participation from competitors is unusual in this type of benchmarking study, and shows the trust
level in the confidential process used to gather the research. All participants were given
anonymous copies of the benchmarking report, which showed how they compared versus other
financial companies and best practice firms.

Implementation and Challenges

We made two significant course corrections that impacted the timing and the outcomes of the
study. The first occurred about one month into the project when we eliminated an entire piece of
the study: the quantitative research. In the original project plan, we had decided to employ an
anonymous online survey of all employees that would serve to identify (with greater precision
than the 2004 EOS) the communication practices that employees felt were strong, weak or
neutral, and from there pursue our benchmarking research.

After some debate with internal stakeholders (that occurred after the online survey was crafted),
we agreed that the timing was too soon after the 2004 EOS for another firm-wide quantitative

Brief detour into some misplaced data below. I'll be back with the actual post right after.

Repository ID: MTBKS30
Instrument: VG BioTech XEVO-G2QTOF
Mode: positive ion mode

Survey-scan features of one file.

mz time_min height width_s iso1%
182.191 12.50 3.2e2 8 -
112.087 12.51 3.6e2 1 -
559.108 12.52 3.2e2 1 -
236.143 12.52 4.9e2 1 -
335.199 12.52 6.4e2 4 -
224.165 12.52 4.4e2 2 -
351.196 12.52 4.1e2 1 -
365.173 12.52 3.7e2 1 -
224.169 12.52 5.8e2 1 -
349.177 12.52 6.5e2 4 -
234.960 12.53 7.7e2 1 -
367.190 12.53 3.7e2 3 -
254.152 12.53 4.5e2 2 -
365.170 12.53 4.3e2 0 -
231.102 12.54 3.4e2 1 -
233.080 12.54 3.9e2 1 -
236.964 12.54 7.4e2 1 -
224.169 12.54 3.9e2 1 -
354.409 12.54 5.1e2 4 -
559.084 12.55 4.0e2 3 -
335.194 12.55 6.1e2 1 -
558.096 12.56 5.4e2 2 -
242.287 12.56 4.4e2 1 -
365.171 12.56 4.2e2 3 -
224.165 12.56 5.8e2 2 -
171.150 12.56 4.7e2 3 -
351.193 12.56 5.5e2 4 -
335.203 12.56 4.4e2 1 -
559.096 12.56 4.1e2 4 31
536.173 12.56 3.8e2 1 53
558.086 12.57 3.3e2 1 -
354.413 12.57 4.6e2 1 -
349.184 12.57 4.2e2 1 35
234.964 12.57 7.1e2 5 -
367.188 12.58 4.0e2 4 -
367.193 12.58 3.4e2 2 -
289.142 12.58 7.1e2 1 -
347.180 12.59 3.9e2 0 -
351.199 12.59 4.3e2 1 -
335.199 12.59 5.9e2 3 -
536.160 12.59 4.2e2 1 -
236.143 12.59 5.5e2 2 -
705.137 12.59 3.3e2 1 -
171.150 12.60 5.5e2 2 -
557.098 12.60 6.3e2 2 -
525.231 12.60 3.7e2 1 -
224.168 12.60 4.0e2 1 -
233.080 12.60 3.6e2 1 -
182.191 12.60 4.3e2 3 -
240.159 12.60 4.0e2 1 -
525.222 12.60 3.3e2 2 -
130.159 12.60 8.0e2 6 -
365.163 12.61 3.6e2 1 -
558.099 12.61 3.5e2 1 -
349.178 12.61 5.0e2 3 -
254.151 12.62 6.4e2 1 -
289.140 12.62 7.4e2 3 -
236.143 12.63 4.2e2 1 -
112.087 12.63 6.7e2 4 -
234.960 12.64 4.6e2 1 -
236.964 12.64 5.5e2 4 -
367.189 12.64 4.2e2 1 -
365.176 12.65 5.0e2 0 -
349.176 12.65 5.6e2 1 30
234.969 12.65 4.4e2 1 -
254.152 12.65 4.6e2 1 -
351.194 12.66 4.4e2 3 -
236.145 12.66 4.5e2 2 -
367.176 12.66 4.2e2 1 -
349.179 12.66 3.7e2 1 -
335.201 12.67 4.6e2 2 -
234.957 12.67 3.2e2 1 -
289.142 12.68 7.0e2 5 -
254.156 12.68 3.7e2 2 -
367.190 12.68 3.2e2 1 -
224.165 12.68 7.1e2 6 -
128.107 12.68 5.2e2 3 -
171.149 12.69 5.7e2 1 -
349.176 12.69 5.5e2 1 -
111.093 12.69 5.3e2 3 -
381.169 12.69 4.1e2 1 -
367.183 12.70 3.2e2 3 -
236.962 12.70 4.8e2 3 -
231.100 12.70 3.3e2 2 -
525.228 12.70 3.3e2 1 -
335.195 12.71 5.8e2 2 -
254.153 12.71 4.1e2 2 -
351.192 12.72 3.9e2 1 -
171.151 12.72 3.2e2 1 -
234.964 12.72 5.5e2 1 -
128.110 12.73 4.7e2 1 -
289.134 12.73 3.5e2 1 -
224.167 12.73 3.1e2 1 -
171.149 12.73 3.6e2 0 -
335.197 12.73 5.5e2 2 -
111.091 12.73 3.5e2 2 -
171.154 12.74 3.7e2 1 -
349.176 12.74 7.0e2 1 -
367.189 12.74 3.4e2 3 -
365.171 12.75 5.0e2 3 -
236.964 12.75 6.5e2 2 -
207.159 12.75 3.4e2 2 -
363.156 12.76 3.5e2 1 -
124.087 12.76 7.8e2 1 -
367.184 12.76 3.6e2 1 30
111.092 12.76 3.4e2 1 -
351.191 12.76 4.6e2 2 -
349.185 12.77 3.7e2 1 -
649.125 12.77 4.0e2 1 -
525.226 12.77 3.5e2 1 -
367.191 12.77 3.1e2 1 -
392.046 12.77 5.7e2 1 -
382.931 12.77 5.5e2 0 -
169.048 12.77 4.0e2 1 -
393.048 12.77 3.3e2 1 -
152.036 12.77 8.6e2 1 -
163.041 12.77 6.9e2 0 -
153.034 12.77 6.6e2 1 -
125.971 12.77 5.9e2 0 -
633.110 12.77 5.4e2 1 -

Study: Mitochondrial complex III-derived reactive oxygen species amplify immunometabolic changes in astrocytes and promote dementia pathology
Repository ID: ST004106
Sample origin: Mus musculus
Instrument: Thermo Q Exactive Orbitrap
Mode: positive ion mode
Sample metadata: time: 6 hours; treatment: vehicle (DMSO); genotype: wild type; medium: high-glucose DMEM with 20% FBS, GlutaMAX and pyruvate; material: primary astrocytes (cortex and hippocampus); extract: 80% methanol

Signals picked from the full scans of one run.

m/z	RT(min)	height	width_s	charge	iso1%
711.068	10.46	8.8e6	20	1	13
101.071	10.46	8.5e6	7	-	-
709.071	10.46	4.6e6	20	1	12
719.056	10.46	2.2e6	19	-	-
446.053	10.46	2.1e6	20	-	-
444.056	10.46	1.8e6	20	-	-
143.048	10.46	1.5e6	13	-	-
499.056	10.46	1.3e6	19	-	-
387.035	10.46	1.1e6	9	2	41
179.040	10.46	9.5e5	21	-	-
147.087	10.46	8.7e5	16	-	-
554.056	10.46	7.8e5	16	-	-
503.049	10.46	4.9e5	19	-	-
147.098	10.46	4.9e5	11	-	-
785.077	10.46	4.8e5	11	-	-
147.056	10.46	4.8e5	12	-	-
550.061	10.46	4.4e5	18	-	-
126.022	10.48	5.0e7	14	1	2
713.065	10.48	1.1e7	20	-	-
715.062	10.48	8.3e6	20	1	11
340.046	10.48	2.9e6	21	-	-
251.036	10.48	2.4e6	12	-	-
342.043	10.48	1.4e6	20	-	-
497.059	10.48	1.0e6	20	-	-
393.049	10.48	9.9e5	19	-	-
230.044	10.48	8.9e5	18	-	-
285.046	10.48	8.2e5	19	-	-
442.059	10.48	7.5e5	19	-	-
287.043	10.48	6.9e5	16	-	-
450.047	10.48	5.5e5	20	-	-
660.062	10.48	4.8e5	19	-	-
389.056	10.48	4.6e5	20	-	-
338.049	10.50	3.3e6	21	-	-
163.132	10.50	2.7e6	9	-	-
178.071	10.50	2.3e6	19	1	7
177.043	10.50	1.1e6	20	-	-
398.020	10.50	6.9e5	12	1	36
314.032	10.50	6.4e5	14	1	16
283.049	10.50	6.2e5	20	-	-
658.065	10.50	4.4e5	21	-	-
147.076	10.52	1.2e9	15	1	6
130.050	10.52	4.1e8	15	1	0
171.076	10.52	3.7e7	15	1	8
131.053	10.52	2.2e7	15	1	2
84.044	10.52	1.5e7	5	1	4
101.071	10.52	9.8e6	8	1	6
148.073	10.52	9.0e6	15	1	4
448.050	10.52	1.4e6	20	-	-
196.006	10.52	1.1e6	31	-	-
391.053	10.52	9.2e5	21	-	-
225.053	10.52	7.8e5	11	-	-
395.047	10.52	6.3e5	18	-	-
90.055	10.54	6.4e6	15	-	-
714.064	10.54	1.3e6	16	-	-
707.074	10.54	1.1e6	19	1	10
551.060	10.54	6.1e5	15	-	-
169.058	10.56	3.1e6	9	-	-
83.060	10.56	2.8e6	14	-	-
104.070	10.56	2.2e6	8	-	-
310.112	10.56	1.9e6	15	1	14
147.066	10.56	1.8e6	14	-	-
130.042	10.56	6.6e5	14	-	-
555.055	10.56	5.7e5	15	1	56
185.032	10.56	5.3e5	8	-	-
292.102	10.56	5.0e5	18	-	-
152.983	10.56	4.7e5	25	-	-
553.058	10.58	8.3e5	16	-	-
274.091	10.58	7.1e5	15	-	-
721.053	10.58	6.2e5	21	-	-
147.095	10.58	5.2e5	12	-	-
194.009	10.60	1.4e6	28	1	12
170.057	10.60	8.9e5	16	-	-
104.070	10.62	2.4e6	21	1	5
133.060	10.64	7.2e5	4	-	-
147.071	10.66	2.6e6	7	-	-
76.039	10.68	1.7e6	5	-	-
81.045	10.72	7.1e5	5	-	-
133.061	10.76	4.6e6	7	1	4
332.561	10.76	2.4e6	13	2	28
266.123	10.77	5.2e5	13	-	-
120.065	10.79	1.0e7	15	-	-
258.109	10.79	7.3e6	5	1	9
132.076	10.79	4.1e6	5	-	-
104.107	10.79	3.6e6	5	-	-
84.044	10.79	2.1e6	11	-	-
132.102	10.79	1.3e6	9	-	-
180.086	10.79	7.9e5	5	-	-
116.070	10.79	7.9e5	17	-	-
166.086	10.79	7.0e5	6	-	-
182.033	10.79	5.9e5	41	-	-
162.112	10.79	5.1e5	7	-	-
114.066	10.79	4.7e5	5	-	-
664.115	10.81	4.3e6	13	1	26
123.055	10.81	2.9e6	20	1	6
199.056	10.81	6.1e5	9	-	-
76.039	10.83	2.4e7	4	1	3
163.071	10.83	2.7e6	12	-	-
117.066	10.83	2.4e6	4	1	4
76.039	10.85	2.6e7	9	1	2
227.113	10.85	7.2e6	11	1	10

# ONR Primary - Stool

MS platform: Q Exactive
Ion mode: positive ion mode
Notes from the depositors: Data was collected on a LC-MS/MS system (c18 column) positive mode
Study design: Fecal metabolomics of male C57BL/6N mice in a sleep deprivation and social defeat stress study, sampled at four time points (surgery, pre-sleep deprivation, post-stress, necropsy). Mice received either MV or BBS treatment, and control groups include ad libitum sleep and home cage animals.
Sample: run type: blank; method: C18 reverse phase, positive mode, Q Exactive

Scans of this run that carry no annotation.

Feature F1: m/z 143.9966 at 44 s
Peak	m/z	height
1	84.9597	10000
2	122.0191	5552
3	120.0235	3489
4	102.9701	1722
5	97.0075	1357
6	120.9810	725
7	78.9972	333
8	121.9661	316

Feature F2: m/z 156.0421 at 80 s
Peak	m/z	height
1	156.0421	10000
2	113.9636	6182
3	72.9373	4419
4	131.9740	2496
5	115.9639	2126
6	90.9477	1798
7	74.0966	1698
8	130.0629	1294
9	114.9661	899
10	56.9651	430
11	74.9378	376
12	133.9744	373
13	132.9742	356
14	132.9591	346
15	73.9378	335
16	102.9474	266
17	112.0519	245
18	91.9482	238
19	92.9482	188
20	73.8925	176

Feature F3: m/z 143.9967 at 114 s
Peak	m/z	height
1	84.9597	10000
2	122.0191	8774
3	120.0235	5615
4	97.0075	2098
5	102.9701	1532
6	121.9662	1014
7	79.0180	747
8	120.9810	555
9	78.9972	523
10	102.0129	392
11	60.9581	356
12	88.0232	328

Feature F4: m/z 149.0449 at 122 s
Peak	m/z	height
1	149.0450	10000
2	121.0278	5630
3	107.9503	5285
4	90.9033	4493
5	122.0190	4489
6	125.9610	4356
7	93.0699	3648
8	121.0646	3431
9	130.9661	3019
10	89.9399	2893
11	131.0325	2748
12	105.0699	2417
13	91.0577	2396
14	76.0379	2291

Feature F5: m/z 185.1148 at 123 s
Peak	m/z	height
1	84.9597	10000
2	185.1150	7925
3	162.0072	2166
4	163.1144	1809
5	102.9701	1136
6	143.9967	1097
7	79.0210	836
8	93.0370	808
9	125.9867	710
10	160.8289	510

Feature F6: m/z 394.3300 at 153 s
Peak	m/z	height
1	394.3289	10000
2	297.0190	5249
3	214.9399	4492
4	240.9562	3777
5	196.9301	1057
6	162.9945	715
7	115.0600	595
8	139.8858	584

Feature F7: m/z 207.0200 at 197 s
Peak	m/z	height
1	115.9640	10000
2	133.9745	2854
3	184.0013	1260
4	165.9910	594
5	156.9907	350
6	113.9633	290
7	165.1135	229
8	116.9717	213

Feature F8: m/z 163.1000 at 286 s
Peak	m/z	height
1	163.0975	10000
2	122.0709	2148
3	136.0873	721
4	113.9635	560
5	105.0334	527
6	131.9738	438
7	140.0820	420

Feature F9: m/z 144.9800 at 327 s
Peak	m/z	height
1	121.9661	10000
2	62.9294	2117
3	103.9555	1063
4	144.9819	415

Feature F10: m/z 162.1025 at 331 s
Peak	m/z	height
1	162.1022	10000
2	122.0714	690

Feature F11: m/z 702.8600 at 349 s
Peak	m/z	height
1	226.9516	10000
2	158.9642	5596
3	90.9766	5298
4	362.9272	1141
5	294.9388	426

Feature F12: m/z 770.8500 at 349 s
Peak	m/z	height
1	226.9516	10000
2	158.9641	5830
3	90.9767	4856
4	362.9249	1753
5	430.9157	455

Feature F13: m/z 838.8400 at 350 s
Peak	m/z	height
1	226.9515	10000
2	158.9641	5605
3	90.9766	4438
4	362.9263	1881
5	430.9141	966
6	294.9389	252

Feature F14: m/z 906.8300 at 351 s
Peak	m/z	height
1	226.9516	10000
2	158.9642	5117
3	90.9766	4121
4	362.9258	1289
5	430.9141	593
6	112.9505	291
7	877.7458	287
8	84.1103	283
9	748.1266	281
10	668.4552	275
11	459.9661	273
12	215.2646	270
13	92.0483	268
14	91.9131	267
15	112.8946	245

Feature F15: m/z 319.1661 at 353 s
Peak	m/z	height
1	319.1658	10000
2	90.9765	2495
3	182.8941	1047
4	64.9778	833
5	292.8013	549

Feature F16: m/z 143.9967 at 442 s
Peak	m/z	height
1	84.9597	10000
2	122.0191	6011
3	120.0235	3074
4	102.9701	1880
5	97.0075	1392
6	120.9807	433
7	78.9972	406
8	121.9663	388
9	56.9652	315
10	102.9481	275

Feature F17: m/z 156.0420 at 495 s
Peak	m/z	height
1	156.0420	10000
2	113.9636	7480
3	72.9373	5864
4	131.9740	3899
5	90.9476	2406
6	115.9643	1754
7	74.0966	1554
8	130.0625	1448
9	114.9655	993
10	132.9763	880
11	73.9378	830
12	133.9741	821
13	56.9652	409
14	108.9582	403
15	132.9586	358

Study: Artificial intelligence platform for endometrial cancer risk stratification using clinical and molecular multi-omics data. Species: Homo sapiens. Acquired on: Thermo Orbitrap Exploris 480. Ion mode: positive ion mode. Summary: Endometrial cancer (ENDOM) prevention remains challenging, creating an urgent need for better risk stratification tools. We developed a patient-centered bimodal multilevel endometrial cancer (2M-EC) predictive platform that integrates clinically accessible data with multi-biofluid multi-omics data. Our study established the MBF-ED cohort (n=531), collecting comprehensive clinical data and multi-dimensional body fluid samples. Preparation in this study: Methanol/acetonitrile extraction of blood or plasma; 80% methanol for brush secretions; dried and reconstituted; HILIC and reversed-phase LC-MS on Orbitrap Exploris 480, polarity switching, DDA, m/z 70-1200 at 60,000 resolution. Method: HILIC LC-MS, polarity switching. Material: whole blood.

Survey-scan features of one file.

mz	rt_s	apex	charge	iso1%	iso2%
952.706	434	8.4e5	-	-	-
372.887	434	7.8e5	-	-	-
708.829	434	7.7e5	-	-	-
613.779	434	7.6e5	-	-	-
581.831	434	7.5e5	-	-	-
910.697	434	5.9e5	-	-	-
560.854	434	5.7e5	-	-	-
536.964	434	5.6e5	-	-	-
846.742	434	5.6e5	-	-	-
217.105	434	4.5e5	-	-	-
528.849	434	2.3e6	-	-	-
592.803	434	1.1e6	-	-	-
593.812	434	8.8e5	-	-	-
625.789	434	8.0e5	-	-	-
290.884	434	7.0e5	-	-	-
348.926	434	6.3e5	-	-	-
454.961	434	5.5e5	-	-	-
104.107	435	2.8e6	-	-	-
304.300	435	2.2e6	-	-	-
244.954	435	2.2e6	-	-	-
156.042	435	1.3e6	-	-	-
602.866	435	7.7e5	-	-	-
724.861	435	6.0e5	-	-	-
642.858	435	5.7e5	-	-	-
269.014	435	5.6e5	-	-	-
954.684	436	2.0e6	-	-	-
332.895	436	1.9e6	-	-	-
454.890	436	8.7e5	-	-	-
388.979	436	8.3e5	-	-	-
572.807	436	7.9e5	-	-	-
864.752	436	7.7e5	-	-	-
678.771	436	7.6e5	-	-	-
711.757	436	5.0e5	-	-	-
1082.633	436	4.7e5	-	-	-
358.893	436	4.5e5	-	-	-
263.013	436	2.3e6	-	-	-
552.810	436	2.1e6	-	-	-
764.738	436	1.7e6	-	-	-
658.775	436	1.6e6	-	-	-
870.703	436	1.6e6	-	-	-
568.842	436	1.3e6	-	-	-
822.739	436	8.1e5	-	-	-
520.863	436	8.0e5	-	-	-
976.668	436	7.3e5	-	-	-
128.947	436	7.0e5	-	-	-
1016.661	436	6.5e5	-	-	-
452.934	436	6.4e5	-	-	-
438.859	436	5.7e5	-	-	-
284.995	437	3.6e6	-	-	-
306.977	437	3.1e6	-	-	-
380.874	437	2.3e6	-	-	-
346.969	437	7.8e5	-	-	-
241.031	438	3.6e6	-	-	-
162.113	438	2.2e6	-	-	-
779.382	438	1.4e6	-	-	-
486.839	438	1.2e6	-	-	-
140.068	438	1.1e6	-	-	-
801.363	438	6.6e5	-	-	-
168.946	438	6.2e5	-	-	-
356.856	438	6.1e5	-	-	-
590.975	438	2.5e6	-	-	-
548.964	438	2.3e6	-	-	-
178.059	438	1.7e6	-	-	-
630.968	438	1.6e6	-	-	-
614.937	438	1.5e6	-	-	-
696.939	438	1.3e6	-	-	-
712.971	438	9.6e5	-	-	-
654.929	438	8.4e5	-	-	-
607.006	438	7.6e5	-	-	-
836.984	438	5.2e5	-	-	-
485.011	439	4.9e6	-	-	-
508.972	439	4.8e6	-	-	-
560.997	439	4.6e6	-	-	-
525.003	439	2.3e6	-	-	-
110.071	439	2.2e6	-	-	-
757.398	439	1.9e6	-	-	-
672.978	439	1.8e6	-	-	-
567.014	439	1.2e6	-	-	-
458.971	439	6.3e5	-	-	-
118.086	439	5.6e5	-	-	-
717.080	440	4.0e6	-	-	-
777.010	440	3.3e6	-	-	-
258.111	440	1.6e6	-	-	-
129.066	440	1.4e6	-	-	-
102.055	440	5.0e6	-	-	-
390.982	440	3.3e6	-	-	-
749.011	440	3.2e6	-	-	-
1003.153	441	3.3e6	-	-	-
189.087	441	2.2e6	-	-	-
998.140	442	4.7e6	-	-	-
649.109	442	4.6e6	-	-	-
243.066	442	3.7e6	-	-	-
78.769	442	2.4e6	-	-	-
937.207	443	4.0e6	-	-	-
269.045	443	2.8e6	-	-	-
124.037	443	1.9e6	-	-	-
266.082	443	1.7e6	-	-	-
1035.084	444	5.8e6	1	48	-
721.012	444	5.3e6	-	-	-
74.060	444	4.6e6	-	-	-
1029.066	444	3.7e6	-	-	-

survey and that we should instead cut our losses, mine our existing data for trends and
supplement it with targeted qualitative research. This was a difficult decision to make—
particularly given the amount of effort that had gone into creating the survey, but in the end, did
not impact the quality of the results because a more extensive, and highly quantitative, external
benchmarking study was undertaken.

What did (positively) impact the quality of the study was another decision that was made during
the benchmarking phase. After Sinickas had engaged 10 “best practice” firms in our research, we
realized that in order for our study to resonate with senior management (one of our key
objectives), we needed to include more financial services firms into the mix. BGI worked with
Sinickas to engage nine competitors in this study—each of whom participated fully.

The additional study participants required that we extend the estimated project completion date to
further in the second quarter; however, we still completed on time, and since we gave up the
costs associated with the online survey administration, within budget.
Results of the study’s goal to obtain approval from senior management on research-based
recommendations for communication practices the firm should continue, introduce or eliminate to
help BGI deliver on key business objectives:
• Business spend allocated (US$100,000) for “incremental changes” to intranet (“bip”) in
2006. Phase I to include: reconciliation of bipsites (remove old sites); define new bipsite
information architecture for easier search and retrieval; and create governance model for
bipsite development, content ownership, maintenance and clarify roles/responsibilities. Phase